Adventures of a vegie amateur


RhubarbI have a special pair of gardening trousers. They are so old that they don't have belt loops, so I have to use galluses for the sake of the neighbours.

I tie these in the cross-over style like the dragoons. By right there should be two buttons at the back and two on each side at the front, but if you had all of those and you used them all, the effect would lack character. As it happens, I am missing a few buttons and I always leave one free; the effect is a mixture of rakish and medieval, with a dominance of the latter.

When I put on the trousers, I am required to put newspaper on the ground to catch the material that lodges in the turn-ups. This material is called loam and is supposed to be good for potting on — I hope you are impressed by my familiarity with these technical terms, even if I am not sure about them myself.

Thus duly dressed, I go out to the garden and spit on my hands. You never see the people on television gardening programs spitting on their hands, which is a dead giveaway that they are picked solely for their good looks or quaint accents.

Next I have to find my gardening shoes, which may be under the house or in the shed or maybe in the garage. All these places are locked at night, a sad sign of our suspicious society, but in our case also a precaution lest the shoes walk out on their own.

One of them is missing a lace and I keep promising myself I will buy a pair the next time I am in the gardening centre, but they hide them away somewhere and because I am a man, I couldn't possibly ask where.

Thus shoed and trousered, I find the garden fork and stand in the vegetable plot. I spit on my hands again and look around me. We grow quite a few vegetables but my favourites are rhubarb and broad beans because you can see those over the weeds. At this time of the year, however, it is 520 for 2 in favour of the weeds. And I doubt if the beans will take any more wickets this season.

I hate weeds. I understand that they are part of God's creation and so I should not hate them. But my back is unrepentant. They are of two kinds of weeds, those that fulfil their destiny in one season and those that go on year after year. One kind — I forget which — can be put in the compost bin, the other kind are supposed to be put to one side to be burned later.

So, when you are weeding, it is essential that you have two heaps so that the boss thinks you know what you are doing. In fact, you just put them in two separate piles as the mood takes you, happy in the laws of probability that suggest you will be right half the time.

How come you never see farmers weeding? They just let everything grow and then come along with the plough and turn the weeds over and ignore the fact that some of them may be of the wrong type and should be burned.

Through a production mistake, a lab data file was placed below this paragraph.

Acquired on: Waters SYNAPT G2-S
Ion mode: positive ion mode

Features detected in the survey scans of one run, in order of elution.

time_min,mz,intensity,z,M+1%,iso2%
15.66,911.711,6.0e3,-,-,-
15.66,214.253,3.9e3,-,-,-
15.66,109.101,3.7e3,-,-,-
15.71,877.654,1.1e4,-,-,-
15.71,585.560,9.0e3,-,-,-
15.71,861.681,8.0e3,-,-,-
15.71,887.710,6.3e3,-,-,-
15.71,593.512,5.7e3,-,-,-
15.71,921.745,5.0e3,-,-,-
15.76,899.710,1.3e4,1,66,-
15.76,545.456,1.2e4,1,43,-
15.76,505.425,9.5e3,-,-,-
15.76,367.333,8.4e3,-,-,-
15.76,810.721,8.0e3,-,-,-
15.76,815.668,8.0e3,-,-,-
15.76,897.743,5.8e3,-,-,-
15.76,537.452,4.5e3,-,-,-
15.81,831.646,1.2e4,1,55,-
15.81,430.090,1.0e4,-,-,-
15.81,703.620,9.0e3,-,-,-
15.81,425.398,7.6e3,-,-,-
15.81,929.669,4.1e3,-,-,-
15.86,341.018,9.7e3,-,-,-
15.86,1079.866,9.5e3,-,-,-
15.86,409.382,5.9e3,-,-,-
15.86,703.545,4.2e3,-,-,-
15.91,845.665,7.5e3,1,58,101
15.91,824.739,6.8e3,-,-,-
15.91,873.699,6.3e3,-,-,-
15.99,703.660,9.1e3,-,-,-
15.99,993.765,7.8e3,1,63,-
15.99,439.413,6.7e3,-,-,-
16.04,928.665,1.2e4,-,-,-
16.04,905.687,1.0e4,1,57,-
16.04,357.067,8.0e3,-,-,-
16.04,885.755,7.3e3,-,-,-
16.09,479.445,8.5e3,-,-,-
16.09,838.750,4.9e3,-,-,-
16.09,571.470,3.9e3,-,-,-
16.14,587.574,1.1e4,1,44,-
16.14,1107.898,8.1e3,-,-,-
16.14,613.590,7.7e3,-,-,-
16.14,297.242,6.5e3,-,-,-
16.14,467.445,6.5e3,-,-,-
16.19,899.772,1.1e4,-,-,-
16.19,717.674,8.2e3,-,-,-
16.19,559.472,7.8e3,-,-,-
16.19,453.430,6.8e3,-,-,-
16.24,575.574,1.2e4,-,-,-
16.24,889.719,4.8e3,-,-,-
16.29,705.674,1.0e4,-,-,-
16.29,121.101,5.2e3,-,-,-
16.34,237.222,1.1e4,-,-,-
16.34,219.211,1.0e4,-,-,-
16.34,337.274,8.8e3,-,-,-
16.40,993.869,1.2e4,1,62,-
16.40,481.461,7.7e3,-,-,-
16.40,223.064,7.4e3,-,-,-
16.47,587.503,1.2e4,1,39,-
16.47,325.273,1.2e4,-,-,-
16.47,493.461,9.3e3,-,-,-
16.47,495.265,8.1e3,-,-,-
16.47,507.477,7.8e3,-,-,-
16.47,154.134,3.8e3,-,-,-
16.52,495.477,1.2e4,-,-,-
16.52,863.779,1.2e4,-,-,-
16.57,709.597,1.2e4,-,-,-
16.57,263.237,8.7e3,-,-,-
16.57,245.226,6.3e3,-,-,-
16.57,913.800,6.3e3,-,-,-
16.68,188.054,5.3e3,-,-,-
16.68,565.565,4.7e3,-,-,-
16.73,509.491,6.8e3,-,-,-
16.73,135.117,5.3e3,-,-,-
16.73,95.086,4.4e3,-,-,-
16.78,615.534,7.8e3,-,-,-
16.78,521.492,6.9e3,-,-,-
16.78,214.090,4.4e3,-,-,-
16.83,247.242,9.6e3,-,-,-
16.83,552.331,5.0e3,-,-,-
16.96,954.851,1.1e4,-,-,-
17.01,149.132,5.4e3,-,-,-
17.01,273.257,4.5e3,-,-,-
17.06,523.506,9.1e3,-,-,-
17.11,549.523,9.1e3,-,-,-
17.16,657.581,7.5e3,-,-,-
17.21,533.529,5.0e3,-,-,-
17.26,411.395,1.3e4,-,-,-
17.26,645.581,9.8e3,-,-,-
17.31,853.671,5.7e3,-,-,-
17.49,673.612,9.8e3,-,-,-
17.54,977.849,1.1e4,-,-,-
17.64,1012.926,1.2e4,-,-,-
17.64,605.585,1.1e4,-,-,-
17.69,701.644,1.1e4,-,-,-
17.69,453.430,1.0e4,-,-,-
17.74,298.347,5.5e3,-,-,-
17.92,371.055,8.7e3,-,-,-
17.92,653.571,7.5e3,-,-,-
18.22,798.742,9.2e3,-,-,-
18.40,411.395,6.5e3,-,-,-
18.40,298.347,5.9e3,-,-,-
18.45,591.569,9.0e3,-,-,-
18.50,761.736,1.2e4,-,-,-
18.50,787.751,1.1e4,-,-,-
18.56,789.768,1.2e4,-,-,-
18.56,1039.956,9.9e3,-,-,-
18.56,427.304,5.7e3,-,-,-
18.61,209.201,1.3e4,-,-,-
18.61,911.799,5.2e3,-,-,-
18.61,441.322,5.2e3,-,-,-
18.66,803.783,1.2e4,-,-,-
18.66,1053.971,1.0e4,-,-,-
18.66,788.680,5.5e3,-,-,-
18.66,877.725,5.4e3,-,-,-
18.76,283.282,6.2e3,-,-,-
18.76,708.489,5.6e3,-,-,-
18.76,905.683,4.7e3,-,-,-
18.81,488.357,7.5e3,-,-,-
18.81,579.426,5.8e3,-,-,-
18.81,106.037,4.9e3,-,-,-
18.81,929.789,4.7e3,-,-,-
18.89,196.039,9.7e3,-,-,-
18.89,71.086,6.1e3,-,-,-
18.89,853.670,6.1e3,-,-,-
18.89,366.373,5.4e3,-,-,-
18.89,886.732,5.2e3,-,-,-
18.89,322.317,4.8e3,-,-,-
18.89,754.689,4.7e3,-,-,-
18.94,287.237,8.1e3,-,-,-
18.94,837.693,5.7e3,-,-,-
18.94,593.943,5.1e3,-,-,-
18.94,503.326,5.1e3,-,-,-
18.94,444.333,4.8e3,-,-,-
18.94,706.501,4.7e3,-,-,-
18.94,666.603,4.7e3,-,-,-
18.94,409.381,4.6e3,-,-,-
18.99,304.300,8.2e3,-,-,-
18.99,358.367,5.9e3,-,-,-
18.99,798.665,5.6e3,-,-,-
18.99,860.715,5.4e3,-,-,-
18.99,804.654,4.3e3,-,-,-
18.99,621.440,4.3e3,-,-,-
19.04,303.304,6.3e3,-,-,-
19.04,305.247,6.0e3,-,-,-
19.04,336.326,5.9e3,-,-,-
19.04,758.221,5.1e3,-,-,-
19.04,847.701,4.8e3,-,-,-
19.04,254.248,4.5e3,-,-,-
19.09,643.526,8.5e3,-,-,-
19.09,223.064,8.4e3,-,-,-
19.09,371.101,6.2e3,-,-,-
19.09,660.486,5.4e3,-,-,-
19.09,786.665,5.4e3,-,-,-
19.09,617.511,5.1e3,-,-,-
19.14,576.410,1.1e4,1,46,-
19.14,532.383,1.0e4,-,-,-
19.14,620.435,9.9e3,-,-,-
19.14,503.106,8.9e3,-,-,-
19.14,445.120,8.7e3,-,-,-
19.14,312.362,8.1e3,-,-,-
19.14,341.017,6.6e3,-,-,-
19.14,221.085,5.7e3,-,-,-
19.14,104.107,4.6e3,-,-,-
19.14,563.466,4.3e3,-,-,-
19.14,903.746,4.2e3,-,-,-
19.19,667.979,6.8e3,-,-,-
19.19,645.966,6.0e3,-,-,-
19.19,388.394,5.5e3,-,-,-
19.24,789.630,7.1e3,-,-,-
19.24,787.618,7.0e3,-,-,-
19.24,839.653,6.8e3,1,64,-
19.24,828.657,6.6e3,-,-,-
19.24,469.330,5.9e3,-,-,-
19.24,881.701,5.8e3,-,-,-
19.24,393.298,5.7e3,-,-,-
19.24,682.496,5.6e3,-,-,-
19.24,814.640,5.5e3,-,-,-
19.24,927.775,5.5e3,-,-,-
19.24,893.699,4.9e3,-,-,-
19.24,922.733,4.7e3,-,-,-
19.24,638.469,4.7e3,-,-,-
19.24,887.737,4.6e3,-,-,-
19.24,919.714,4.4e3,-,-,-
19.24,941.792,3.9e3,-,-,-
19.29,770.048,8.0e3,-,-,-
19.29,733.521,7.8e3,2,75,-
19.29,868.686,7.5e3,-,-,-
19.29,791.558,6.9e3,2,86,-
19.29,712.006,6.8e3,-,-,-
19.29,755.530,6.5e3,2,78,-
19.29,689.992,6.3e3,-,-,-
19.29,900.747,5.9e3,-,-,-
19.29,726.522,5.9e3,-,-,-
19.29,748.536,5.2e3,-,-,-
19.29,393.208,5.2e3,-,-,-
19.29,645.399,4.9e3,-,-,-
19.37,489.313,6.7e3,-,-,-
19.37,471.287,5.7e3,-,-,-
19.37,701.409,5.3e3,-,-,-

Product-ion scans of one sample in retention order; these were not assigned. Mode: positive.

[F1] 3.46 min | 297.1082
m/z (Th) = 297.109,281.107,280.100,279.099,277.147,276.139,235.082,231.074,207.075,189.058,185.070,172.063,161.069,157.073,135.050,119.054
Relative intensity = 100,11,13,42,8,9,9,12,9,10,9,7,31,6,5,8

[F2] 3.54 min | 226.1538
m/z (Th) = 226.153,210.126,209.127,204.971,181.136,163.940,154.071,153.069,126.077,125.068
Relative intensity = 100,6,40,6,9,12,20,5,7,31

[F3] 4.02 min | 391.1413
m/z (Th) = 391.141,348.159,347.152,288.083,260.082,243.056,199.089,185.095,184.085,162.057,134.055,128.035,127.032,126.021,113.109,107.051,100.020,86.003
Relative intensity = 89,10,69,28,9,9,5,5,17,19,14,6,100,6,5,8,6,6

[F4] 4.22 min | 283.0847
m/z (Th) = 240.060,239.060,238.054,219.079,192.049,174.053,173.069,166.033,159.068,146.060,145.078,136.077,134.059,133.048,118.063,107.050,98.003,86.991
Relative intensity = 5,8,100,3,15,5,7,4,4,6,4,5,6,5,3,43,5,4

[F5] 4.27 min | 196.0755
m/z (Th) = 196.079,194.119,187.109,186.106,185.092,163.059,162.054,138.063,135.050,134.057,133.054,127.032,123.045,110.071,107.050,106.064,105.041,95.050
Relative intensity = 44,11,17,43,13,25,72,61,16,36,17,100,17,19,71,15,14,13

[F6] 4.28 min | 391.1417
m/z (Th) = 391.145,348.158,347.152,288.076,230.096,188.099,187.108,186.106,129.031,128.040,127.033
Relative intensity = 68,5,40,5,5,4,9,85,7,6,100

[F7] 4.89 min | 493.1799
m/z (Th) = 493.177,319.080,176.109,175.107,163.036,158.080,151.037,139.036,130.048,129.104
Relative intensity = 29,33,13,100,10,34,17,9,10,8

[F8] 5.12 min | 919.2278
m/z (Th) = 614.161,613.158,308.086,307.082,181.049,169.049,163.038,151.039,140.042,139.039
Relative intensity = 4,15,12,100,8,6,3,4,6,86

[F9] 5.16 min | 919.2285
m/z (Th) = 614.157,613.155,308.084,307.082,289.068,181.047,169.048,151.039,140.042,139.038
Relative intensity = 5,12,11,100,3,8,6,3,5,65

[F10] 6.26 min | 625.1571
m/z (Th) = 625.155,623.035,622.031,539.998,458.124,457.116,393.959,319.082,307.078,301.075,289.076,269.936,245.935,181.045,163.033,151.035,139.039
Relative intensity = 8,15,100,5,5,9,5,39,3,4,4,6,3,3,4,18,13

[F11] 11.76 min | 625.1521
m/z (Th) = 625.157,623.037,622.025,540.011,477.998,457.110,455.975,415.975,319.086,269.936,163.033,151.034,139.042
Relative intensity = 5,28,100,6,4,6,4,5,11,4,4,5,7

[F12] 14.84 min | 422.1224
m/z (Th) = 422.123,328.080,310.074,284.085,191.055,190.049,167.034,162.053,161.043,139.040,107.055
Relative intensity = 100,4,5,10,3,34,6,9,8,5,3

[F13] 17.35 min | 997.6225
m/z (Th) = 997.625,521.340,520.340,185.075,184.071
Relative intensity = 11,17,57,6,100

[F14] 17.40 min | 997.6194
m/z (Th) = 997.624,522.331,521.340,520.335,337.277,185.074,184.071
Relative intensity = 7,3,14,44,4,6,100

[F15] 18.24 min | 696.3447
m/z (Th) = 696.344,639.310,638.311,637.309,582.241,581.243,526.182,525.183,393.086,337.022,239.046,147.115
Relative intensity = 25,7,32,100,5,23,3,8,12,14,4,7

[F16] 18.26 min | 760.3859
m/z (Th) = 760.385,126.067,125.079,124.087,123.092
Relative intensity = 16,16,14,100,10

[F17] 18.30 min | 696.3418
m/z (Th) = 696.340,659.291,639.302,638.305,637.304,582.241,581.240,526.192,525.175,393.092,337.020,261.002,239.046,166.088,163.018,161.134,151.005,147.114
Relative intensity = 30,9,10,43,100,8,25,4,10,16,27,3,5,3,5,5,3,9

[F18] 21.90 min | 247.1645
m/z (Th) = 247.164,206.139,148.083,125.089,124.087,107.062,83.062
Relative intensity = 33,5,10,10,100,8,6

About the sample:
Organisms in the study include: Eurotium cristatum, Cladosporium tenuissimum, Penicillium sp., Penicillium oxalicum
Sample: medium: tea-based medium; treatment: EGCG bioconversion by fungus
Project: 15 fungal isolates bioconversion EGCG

Today's farmers use a tractor for ploughing, but that has taken much of the romance out of the activity. The traditional ploughman was the poster boy for rural life; he sang to himself and was proud of his straight lines and of how little was wasted at what he called the headland.

The Irish poet Padraic Colum has a poem where he speaks of 'the Plough that is twin to the Sword, that is founder of cities!' (Because this is poetry, he can use capitals wherever he likes and throw in an exclamation mark to remind us to pay attention.) Later in the poem, he has the following:

Slowly the darkness falls, the broken lands blend with the savage;
The brute-tamer stands by the brutes, a head's breadth only above them.

There is nothing nearly as romantic about the advent of darkness in my case, though I have to admire a certain trimness in what I have done. The rhubarb is looking positively perky, but the beans have had it and the rhubarb will have to do all the bowling from now on.

I am stiff and sore in places you would expect, and I could probably do some potting on with the loam under my fingernails. But only if there was no bending involved. 

Frank O'SheaFrank O'Shea is a Canberra writer.

Topic tags: Frank O'Shea, weeds, vegetable garden, rhubarb, broad beans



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Existing comments

Thanks for that Frank, you are my kind of gardener but if your shoes aren't made bt florsheim, almost worn out you are not in the gardening elite. An old tie to hold op then trousers gives one an authentic look too. Thanks for your writing.

Paul Rummery | 06 April 2011  

Just lovely after the sadness of the previous areticle re police misbehaviour. More happy articles please.

irena springfield | 06 April 2011  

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